I always liked the cosmetic and the construction quality of the series 20 product line. I think this was one of Pioneer's best attempt in making a great sounding preamp and I liked the over neutrality of the gain stages. This preamp utilized single ended push pusll class A stages throughout both the phono and line preamp and the THD distortion characteristic was second to none. About the only negative I can say about their design was that I think they could have achieved better s/n ratio in the phono because if my memory serves me correctly, it only could achieve about 80dB s/n through phono with A weighting which was not bad but certainly not state of the art. Also, if my memory is correct, this preamp was about the same price of the Onkyo P303 which was around $400 and the Onkyo provided a MC head amp for the same price with gold plated RCA jacks. Both the Onkyo and Pioneer used extremely good components internally during this era. All in all, it's a very respectable preamp in my book!
With warmest regards,
09-24-2006, 06:45 PM
I've held onto my 4500 MkII (just can't dump it!), and I think I will set it up in my office. Any thoughts on some good bookshelf speakers? I'm thinking of some Paradigm Titans, but not sure about current models.
09-24-2006, 07:55 PM
on the JVC, make sure that the connectors between the preamp and main amp are in place and making good contact.
If they are out, or not connecting, you will have the symptoms you describe.
As the owner of an Onkyo TX-8500 (BIN of $99 back in December) I would say that it is very well built for the power rating. Dual trannies at 110wpc? I mean what more could you ask for. I think the Onkyo receivers tend to be a tad overlooked, but some brands just are, it doesn't make them any worse than the competition in some cases, just overlooked. I wouldn't hesitate to buy another TX-8500 if the opportunity was to present itself.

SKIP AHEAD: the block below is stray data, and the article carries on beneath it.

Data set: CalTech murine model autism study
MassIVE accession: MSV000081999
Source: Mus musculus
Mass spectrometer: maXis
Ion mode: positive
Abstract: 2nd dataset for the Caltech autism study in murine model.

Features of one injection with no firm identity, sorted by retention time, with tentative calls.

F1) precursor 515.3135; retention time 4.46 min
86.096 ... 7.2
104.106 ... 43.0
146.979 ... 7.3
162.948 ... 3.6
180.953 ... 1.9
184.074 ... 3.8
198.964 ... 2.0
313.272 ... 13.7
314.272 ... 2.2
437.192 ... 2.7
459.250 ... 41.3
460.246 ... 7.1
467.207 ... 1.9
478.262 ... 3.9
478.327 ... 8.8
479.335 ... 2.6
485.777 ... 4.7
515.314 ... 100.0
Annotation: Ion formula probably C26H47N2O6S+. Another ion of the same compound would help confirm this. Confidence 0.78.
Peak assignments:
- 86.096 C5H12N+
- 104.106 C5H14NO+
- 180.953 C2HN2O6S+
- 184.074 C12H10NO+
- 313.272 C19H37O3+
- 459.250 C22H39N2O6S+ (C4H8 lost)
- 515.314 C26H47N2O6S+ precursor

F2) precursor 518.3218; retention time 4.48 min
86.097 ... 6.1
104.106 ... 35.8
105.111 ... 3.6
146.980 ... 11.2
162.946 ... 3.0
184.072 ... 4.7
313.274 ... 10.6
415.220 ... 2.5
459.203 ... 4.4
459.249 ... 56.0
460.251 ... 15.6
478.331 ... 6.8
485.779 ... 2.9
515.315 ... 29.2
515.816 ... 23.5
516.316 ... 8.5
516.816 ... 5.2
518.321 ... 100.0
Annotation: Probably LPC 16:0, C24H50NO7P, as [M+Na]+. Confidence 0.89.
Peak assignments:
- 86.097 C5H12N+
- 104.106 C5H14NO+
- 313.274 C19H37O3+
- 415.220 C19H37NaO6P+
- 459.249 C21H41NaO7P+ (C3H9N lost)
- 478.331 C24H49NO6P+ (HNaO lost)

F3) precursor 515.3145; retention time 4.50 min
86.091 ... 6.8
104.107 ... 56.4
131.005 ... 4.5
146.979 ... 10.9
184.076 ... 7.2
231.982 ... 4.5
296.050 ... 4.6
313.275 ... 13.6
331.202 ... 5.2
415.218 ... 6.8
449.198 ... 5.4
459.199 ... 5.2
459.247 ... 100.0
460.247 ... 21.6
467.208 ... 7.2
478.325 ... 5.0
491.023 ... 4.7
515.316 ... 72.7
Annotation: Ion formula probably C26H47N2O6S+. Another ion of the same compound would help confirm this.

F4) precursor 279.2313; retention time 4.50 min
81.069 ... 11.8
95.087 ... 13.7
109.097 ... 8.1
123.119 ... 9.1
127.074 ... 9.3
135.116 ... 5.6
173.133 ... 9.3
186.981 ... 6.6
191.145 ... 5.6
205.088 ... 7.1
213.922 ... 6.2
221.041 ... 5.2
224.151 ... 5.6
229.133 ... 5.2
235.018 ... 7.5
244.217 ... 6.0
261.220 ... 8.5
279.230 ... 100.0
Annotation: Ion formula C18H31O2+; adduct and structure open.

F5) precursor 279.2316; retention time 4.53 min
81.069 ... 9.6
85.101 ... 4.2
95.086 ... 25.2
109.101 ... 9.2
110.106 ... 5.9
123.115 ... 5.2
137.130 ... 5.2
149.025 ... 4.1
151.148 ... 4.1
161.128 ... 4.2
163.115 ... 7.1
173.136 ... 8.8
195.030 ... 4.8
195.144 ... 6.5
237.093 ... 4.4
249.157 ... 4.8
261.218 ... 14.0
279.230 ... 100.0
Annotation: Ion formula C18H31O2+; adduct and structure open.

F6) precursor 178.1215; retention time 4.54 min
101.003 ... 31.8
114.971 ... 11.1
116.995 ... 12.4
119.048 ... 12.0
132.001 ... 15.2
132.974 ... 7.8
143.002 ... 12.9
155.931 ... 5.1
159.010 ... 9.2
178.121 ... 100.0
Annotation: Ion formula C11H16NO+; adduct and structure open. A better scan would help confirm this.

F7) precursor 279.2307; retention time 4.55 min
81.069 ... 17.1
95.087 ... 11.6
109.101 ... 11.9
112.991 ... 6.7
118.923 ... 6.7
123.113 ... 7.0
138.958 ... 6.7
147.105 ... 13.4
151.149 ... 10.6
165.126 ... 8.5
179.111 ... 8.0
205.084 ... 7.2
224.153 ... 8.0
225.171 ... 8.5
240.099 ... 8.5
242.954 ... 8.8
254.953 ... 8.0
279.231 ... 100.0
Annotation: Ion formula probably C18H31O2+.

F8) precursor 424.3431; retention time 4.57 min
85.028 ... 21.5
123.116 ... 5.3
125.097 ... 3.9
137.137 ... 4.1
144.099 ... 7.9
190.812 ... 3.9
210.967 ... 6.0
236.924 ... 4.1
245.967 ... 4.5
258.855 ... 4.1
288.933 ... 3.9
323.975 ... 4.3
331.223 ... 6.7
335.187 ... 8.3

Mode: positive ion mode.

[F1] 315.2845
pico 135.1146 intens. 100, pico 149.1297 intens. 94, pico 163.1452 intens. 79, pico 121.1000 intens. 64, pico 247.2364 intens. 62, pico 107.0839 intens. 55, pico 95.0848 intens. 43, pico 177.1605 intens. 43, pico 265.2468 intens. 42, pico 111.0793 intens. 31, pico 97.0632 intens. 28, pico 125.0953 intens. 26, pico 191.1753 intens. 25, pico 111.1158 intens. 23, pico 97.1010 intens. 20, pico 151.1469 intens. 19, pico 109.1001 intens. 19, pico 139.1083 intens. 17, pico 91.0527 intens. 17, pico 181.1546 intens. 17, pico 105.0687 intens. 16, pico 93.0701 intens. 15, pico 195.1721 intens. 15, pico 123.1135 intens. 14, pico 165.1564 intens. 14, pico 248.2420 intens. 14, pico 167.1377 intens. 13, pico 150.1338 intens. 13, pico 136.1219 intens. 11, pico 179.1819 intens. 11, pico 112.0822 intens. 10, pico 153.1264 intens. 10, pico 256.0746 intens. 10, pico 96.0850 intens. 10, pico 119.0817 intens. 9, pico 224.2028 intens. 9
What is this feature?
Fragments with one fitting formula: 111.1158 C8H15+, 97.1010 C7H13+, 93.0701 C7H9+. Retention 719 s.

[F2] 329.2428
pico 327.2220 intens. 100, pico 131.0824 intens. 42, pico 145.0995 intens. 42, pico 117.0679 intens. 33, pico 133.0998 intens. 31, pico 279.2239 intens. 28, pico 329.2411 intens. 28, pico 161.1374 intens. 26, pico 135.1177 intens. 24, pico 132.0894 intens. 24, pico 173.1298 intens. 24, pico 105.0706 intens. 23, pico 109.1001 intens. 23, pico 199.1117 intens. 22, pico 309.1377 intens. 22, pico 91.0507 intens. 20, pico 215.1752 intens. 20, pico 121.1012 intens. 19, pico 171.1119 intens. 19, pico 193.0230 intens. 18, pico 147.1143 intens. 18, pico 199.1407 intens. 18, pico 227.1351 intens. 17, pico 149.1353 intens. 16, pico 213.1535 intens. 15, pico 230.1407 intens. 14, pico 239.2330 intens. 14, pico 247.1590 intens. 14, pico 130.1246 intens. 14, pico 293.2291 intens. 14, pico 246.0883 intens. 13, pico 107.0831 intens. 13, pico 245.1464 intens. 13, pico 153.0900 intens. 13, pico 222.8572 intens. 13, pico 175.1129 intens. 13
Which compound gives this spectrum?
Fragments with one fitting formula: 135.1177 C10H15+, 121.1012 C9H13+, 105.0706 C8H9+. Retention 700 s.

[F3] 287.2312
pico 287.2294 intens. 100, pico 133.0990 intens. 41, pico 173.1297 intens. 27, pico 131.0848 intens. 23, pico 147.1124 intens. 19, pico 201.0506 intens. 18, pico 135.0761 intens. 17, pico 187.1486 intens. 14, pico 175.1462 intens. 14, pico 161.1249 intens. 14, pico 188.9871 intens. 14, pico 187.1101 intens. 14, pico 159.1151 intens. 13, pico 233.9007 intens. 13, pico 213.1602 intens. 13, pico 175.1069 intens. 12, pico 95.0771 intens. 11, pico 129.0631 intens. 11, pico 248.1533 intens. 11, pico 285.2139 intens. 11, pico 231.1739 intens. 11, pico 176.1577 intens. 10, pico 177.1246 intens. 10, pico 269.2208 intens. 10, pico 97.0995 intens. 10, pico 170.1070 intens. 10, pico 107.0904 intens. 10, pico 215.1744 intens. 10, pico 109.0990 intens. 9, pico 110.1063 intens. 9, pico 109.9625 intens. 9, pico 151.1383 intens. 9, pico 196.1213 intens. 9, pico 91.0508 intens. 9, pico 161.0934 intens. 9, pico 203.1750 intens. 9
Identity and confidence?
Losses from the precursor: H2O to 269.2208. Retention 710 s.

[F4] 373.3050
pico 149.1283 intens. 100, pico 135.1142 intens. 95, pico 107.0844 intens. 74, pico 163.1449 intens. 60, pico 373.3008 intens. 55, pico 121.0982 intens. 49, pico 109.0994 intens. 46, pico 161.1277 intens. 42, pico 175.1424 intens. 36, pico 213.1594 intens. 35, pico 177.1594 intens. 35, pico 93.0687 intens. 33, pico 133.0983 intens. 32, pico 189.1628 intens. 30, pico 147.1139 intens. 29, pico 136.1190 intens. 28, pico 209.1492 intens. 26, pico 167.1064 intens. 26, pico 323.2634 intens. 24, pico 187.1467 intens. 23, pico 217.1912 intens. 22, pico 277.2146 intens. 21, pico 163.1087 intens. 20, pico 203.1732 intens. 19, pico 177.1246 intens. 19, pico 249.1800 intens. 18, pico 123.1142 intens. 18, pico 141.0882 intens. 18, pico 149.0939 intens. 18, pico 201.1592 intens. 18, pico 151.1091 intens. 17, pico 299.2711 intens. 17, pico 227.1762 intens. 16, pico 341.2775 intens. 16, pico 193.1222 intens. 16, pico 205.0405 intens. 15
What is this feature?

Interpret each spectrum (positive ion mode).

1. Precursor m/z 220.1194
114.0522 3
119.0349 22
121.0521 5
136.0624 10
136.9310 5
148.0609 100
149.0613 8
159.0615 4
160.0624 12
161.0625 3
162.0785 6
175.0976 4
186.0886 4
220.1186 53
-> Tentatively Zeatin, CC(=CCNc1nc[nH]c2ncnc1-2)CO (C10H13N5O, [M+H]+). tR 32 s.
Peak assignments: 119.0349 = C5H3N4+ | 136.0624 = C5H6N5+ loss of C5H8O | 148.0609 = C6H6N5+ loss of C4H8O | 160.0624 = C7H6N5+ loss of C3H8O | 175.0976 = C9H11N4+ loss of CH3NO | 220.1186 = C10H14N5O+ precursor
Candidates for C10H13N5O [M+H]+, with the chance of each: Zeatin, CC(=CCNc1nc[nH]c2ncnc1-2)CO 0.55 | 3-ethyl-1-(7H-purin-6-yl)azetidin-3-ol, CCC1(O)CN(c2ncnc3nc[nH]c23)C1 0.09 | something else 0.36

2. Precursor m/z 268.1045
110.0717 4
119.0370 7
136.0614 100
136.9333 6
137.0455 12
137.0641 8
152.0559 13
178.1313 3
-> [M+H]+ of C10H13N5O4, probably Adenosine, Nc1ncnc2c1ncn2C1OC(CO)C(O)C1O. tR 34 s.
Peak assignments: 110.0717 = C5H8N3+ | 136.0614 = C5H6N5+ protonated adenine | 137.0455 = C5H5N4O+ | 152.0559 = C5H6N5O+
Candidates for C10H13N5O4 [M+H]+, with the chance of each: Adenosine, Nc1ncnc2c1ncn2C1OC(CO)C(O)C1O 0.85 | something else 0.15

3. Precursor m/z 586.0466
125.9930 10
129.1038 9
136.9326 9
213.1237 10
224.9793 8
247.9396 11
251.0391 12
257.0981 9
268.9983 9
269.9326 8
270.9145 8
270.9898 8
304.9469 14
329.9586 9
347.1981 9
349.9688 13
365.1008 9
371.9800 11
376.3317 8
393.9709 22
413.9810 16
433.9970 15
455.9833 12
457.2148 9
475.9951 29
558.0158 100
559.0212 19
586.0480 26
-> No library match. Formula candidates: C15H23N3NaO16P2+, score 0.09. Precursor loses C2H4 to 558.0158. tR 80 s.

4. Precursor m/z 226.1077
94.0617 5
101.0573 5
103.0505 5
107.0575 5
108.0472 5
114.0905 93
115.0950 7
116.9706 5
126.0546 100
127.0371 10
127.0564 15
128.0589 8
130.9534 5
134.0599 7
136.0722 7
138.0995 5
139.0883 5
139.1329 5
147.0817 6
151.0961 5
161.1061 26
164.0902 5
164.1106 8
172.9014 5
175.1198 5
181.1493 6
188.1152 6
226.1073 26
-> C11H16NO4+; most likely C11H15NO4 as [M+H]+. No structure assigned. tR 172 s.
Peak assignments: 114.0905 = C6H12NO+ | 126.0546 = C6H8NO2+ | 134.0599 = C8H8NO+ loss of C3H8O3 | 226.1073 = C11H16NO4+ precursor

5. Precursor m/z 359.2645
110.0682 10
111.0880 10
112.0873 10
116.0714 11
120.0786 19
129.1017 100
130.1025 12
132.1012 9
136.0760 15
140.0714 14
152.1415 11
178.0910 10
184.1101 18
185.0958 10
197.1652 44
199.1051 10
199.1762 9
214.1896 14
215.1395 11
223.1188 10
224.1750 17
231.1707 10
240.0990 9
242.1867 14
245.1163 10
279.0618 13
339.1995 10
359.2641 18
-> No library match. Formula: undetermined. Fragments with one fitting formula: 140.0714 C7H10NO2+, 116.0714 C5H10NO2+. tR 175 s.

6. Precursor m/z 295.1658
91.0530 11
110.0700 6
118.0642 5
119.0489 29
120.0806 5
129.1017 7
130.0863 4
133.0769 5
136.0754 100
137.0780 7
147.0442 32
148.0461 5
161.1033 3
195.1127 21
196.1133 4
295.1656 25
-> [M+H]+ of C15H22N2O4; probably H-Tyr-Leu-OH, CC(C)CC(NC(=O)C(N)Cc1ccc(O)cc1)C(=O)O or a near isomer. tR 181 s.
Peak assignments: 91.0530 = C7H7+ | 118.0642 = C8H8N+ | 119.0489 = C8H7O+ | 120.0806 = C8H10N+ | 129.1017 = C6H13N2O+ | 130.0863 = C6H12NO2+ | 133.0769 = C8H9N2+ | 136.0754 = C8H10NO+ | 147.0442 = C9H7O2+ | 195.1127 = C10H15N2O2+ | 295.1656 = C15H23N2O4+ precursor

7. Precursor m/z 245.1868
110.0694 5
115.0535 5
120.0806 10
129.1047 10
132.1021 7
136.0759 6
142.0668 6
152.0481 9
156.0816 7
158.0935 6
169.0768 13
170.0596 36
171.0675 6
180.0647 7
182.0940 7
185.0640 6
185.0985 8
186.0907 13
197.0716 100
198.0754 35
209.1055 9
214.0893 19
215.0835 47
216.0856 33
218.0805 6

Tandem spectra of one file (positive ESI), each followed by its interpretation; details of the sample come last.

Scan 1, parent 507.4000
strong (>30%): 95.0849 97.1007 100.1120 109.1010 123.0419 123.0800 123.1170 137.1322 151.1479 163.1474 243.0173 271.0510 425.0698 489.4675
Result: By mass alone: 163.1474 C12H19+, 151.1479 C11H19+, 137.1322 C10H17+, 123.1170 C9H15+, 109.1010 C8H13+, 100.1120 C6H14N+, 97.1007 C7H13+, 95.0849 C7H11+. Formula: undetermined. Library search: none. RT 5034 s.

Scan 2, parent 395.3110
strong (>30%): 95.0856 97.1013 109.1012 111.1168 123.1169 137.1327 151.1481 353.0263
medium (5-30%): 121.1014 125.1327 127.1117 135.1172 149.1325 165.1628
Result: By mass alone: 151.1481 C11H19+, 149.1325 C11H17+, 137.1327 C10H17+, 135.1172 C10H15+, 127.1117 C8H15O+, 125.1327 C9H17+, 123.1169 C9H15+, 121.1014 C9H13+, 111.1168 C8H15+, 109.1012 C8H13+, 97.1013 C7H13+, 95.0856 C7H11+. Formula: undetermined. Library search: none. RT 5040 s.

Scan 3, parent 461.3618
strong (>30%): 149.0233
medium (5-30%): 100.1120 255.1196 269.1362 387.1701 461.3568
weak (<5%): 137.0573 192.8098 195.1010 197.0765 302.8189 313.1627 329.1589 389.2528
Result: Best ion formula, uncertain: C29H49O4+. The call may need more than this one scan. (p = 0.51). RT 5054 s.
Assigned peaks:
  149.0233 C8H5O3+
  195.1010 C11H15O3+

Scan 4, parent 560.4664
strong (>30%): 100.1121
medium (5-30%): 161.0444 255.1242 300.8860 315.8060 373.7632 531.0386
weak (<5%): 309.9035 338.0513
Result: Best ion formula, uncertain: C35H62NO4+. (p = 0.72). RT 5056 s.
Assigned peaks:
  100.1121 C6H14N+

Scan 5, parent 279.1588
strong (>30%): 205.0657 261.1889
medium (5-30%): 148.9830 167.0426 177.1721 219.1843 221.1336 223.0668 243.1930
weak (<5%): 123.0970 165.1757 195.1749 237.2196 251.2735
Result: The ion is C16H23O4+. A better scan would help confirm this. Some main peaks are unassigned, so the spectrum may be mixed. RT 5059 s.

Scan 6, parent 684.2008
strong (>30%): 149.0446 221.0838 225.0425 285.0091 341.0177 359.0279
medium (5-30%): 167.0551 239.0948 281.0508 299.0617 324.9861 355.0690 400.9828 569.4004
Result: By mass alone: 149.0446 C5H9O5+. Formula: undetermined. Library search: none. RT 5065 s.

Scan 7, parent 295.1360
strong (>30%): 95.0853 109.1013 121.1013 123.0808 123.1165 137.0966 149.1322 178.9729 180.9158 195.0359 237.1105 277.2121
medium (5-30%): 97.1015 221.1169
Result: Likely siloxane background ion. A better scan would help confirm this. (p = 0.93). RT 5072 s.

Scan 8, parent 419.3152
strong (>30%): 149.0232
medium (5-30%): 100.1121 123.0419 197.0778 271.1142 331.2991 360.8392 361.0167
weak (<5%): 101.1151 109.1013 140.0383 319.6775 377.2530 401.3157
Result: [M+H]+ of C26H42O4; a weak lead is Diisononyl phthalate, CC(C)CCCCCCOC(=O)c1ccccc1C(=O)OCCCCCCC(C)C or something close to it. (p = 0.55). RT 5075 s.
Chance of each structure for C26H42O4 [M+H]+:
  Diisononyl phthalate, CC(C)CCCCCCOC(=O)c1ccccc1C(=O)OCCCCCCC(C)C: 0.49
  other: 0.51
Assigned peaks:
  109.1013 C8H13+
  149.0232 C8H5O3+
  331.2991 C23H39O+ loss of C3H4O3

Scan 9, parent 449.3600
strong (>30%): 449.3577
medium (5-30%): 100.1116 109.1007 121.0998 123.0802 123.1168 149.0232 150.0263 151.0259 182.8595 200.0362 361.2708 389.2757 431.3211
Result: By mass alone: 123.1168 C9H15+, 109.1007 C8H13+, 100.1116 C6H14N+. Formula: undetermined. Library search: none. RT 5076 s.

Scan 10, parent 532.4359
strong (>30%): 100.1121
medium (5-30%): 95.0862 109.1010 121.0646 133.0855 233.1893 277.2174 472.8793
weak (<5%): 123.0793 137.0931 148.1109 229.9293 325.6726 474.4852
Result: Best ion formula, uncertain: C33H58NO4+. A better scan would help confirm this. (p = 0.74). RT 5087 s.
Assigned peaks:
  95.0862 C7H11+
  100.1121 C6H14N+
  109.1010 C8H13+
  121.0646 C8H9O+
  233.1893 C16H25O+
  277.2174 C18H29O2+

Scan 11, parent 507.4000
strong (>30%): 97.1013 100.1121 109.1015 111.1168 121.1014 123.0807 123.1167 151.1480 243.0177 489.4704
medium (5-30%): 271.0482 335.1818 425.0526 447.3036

09-25-2006, 07:32 PM
This thread has got me thinking, when is the last time anyone actually saw an Onkyo TX-8500 mkII up for sale or auction? I have been checking "that auction site" regularly for months just out of curiousity and I don't think one has been put up there in at least 3 or 4 months. Are they that rare an item? I'm not in the market for one, I was initially just curious about value, but after looking for so long and never seeing one it made me start wondering if they were perhaps more rare than I had thought. For whatever it may be worth, I absolutely love mine!
09-27-2006, 10:21 AM
I have an onkyo tx-8500 that I thought ran my braun L-810's extremely well until I recently bought an 8500mkII. The 8500MKII really matches up well with the brauns. The only problem with the 8500MKII is that it is missing a knob for one of the fm presets. If anyone has one that they would sell please let me know.